We’ve heard this

Psalm 37:1-17

Yesterday, I preached a message based on the first twelve verses of Matthew 5. They make up what we call the Beatitudes. There was something I wanted to remind the congregation that I forgot to mention.

It was the unoriginality of the beatitudes. We often hype the message of Jesus as something completely new. Indeed, the kingdom of God was manifesting itself in a new way in Jesus. But when we listen to him, we often hear him repeating what we, as God’s people, already know.

There are times he interprets what we’ve heard. There are other times he turns what we thought we knew on its head. Many Christians miss a lot of that. We aren’t as familiar with the Hebrew Bible as Jesus obviously was. 

So, it might surprise us to realize so much of what Jesus taught comes from scripture. The Beatitudes, for example, are not new. They were how Jesus began his sermon to remind people of God’s care and priorities.

Read through them and then consider some of these words we read in Psalm 37. Do not fret because of the wicked. Do not fret over those who prosper in their way, over those who carry out evil devices. Those who wait for the Lord shall inherit the land. The meek shall inherit the land and delight themselves in abundant prosperity. The Lord upholds the righteous.

Do you see it? Did you notice the parallels? That this is a sermon Jesus “went up on a mountainside” to give also deepens those connections. It ties him to Moses.

Now, none of that lessens what Jesus said. It reinforces what God has already said. It helps us look to notice how Jesus would fulfill what God already said. We get to discover how Jesus would do that.

At the onset of his ministry, Jesus went about “proclaiming the good news of the kingdom” (Matthew 4:23). And one of his first priorities was to ensure the people. Ensure them that God was now doubling down on what had always been promised. So, we do not fret because we are blessed.

Stay blessed…john

All the years

2 Corinthians 4:16-18

I’ve long held an image of my father-in-law in my mind. It’s ingrained in my faith, actually. At the time, he was in his mid-eighties. I passed by his room and saw him sitting in his chair. He was reading the Bible. His eyesight, of course, wasn’t what it used to be. So, he used a magnifying glass.

He was a retired pastor, having served the church his entire adult life. When I walked by I couldn’t resist the temptation. “Dad,” I began, “haven’t you figured out all that Bible stuff already?” He laughed and told me I’ll never figure it out.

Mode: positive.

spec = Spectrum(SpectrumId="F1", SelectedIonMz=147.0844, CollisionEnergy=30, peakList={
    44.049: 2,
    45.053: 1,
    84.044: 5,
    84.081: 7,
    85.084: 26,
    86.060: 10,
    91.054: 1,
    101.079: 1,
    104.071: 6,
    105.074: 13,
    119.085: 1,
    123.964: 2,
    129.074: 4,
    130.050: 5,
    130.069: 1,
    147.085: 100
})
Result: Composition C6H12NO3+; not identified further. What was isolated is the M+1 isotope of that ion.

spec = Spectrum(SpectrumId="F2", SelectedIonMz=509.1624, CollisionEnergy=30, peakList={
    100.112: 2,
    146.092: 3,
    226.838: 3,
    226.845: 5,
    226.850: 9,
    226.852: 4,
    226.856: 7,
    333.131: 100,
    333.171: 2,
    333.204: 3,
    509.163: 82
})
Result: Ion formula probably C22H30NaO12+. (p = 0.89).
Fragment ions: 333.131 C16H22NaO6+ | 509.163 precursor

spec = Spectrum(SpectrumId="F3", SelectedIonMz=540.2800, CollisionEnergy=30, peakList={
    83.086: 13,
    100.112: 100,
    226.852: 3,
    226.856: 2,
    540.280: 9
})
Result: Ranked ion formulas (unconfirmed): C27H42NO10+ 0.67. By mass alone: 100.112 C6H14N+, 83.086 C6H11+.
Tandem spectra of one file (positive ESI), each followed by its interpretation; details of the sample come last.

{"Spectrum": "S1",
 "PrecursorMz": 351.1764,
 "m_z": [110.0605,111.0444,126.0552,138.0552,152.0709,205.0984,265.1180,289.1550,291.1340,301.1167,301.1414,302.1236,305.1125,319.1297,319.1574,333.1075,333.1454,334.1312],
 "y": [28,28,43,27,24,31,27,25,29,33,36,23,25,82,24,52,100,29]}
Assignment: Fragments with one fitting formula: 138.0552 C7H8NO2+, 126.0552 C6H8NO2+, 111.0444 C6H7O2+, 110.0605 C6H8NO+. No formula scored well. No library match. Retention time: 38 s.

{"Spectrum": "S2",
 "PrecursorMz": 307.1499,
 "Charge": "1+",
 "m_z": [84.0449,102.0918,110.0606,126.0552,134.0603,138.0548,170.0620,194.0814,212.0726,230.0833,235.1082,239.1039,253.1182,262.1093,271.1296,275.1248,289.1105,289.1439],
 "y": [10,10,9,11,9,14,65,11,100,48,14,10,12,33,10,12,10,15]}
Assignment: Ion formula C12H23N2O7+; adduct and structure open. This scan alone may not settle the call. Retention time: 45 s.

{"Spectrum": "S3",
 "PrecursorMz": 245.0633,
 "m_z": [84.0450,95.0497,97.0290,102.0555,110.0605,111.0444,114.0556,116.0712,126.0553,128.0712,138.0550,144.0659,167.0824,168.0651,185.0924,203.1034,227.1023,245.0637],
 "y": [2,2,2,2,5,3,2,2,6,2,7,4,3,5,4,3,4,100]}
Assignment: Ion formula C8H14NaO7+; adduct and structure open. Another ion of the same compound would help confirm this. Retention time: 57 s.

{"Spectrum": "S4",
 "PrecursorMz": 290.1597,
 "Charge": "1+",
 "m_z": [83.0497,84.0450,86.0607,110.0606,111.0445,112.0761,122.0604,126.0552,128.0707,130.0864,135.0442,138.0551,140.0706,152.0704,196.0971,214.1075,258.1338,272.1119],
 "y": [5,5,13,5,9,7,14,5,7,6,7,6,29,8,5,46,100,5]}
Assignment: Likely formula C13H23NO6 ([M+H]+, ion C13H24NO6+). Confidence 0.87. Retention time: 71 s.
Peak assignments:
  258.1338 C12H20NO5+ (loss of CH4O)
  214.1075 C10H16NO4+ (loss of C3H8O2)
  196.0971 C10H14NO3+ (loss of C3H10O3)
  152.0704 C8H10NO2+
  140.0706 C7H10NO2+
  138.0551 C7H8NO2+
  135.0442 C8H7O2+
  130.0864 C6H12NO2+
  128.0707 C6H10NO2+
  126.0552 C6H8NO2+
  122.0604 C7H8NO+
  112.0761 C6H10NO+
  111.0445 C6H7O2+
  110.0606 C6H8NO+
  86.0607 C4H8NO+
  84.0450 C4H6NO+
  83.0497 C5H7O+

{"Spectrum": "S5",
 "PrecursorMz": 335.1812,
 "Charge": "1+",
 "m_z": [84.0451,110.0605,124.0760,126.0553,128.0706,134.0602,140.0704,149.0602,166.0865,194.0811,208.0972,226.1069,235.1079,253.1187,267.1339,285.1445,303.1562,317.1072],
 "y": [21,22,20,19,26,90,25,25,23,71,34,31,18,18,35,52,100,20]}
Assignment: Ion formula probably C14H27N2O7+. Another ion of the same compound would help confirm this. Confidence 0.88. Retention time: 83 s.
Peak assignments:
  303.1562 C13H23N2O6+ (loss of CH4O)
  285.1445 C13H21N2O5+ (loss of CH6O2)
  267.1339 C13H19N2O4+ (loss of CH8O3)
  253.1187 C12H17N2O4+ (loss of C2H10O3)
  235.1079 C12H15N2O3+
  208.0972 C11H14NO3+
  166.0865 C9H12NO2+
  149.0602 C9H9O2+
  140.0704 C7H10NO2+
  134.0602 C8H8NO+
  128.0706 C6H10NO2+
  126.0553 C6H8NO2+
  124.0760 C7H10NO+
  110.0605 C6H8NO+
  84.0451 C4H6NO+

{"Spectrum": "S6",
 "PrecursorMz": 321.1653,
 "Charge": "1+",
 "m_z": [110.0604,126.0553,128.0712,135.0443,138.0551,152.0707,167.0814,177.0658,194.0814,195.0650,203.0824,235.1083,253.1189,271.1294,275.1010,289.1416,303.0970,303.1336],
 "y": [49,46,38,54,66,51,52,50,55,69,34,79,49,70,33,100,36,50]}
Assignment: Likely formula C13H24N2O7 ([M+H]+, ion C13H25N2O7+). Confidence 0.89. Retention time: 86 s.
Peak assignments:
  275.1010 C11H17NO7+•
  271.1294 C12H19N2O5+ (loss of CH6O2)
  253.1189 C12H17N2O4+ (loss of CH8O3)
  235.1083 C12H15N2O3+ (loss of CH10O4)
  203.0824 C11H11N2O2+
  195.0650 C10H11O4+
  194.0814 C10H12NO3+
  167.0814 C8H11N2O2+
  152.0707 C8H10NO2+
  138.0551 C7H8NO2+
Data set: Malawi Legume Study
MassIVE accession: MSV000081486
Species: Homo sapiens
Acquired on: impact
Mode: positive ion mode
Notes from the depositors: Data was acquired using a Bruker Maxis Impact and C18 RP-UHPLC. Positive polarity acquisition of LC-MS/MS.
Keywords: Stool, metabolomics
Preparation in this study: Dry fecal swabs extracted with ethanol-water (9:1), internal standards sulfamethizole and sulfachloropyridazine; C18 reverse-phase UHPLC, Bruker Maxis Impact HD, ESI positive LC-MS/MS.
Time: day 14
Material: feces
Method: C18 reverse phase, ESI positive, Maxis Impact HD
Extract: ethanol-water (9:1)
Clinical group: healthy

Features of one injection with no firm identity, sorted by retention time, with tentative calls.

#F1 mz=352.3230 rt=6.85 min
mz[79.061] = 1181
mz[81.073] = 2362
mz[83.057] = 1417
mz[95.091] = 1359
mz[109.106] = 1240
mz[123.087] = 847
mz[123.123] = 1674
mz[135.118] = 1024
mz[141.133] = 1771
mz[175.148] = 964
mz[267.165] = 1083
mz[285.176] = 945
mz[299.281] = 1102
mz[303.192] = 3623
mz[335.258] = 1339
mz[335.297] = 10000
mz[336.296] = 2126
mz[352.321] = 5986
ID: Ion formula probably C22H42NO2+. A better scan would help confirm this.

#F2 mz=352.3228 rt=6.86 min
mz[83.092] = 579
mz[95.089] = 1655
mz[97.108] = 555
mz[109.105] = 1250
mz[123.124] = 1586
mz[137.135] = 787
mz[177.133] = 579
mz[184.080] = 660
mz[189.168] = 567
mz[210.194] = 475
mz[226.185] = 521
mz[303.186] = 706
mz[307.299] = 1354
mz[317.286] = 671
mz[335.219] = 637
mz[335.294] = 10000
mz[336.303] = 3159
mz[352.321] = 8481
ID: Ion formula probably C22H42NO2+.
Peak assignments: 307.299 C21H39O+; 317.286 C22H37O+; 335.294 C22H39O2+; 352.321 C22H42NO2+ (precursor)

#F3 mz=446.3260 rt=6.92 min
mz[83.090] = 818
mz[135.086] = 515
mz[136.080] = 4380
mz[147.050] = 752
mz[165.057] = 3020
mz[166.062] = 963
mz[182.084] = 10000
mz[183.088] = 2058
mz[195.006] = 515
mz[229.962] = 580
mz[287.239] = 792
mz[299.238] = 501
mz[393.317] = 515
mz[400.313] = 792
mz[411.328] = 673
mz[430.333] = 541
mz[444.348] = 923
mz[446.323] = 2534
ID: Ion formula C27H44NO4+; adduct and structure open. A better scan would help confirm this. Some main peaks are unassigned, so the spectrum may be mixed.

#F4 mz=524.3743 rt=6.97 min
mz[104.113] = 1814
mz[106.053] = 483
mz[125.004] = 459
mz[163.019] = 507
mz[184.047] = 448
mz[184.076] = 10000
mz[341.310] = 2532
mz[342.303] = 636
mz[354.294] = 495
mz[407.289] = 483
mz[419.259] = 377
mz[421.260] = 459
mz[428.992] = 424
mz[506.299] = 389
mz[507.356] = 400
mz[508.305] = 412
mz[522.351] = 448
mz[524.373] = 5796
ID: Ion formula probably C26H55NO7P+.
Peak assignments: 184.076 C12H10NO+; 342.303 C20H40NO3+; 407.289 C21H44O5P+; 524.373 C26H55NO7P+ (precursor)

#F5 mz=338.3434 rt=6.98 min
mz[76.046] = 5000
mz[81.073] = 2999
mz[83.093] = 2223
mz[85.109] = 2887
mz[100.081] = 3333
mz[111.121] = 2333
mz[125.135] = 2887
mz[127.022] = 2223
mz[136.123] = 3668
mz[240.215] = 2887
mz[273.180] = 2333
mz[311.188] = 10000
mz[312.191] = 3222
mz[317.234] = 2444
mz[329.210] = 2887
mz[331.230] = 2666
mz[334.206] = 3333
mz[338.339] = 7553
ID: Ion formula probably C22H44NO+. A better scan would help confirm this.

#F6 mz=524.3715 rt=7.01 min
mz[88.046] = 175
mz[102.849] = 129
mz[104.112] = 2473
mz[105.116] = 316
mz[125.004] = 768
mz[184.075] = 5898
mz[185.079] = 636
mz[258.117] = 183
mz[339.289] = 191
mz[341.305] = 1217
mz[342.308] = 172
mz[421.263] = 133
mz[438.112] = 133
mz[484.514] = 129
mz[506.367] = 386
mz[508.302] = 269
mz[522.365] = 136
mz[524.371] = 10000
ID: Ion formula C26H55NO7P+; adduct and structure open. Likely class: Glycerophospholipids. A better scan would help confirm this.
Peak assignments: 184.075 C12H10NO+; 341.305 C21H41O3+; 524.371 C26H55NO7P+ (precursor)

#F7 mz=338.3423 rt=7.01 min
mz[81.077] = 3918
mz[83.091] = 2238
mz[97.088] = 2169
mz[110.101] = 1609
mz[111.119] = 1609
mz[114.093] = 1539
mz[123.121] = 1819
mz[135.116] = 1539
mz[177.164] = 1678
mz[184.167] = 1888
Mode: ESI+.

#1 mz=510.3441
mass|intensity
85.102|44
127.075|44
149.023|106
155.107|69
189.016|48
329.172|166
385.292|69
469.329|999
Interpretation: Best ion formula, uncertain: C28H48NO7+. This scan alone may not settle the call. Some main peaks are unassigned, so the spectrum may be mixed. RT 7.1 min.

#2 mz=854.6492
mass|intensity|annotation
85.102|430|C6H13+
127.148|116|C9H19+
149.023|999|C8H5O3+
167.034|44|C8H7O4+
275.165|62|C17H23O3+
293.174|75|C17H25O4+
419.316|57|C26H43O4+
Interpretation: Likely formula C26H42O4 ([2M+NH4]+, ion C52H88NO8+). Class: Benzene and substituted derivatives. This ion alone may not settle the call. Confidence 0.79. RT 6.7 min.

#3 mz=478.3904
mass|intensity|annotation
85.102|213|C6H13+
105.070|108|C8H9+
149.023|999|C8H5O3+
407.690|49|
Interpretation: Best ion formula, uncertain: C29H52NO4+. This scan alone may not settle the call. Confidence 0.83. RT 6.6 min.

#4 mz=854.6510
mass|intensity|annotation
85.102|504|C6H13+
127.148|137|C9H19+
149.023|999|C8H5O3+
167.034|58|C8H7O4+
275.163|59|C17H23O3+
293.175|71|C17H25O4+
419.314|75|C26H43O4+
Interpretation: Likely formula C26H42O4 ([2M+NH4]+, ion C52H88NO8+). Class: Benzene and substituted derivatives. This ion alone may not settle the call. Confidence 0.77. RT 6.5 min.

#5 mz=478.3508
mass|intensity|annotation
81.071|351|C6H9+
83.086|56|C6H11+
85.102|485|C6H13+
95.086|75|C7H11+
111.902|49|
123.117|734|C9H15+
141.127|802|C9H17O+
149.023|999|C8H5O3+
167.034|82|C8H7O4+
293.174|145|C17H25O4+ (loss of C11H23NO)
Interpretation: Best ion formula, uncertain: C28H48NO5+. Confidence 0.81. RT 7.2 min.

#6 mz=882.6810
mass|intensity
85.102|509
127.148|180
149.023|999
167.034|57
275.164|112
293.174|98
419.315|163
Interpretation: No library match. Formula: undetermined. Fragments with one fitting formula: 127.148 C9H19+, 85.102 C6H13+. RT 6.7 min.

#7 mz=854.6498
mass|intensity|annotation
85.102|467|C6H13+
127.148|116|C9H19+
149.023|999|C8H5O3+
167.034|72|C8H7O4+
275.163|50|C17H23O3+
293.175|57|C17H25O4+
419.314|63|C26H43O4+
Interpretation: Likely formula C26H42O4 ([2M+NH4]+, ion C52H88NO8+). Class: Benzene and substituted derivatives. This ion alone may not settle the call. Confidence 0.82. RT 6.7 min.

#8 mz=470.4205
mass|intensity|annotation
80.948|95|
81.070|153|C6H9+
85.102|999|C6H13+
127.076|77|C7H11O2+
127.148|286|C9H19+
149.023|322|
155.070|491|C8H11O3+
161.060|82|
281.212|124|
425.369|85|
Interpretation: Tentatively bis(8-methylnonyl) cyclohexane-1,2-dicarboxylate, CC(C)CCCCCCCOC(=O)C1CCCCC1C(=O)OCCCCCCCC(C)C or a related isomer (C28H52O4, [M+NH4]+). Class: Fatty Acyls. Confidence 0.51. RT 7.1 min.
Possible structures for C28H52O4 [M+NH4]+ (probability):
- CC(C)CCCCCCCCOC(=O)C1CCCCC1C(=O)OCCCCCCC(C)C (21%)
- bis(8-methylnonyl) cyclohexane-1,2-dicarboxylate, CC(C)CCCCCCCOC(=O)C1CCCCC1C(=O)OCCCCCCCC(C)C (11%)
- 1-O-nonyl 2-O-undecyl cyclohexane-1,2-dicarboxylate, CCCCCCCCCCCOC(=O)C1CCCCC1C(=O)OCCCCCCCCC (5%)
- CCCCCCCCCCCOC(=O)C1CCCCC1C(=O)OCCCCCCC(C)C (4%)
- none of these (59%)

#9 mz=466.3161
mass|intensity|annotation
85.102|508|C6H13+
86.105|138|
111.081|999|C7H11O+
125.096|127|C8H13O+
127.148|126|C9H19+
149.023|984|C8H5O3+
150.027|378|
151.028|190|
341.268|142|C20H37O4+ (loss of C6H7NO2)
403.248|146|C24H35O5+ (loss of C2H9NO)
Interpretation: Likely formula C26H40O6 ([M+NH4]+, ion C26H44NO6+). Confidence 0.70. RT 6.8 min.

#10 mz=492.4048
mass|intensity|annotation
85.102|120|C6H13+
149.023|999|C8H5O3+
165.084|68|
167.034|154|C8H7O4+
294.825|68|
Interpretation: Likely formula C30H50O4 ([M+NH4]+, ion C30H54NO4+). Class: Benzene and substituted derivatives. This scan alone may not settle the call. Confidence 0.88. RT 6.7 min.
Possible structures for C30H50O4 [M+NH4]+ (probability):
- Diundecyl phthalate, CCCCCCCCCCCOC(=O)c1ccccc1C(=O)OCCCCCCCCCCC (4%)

That day came before I began my pastoral ministry. And it has inspired it ever since. I want to be the eighty-year-old reading the Bible. By then, I will have given the church my adult life, too. I’ll have spent decades reading the Bible and sharing its wisdom. Who knows how many daily devotionals or text messages I will have written by then? But I trust God will humble me enough to know, even after all that time, I still need to sit in my chair and read the Bible.

Our outer nature wastes away. That’s comes with living longer. It isn’t shameful or something we should hide. God’s design isn’t for our outer nature to preserve itself or grow younger. The Lord does renew our inner nature, though! With every passing day, our hope grows and our faith strengthens.

Our fear is that our suffering keeps us from God. It does not. We might wonder if the evil of the world is a sign God is not with us. It is not. As the Christmas hymn reminds us: the hopes and fears of all the years are met in thee tonight. In Christ, God meets us in our hopes and fears.

So, while all may seem to be wasting away on the outside, God renews our heart and soul. As we seek God’s presence all the more, we become the examples those after us see and remember and follow.

Stay blessed…john

A Christmas favorite

Luke 19:41-44

It’s not hard to find someone who considers Christmas their favorite holiday.

And what’s not to love? There’s a feeling of goodwill we don’t always experience at other times. The festivities are fun and even the ugly sweaters garner smiles. Most people also have favorite traditions to make spirits bright. No wonder more than forty percent of Americans say Christmas is their favorite.

Speaking of favorites, let’s talk favorite cities.

More specifically, let’s consider Jerusalem. The city of Jerusalem holds a special place in the hearts of Jewish people. It stands at the center of Jewish life and thought. Of course, Christians and Muslims today also hold it in high regard. Its history includes tragedy and war, victory and prominence. It became the city of David.

As such, Jesus would’ve known the importance of Jerusalem. He would’ve understood what God desired for that place more than anyone. Luke tells us of one occasion Jesus went there. When he saw the city, he wept.

That makes me think of Jesus weeping at the tomb of Lazarus. Interestingly, Jesus was about to resurrect Lazarus, but he still cried at his death. At Jerusalem, Jesus would resurrect soon, but he still cried for Jerusalem.


He said, “If you, even you, had only recognized on this day the things that make for peace” (Luke 19:41)! Did you pick up on the favorite city feeling? “Even you,” Jerusalem. It’s often translated as the city of peace. But it did not know peace. It wouldn’t recognize the things that make for peace.

Even as the cherished, favorite city.

Likewise, it’s quite possible for Christmas to be our favorite holiday and for us to miss the peace that is Christ, too. One of our favorite texts to read at Christmas is from Isaiah. “For to us a child is born,” we declare. Among the other titles we acknowledge, we say Jesus is the Prince of Peace. And the Prince of Peace has a way of peace God teaches us.

And if God’s desire for peace gets lost, even in all our holiday fun and excitement, I assume Jesus is still weeping.

Stay blessed…john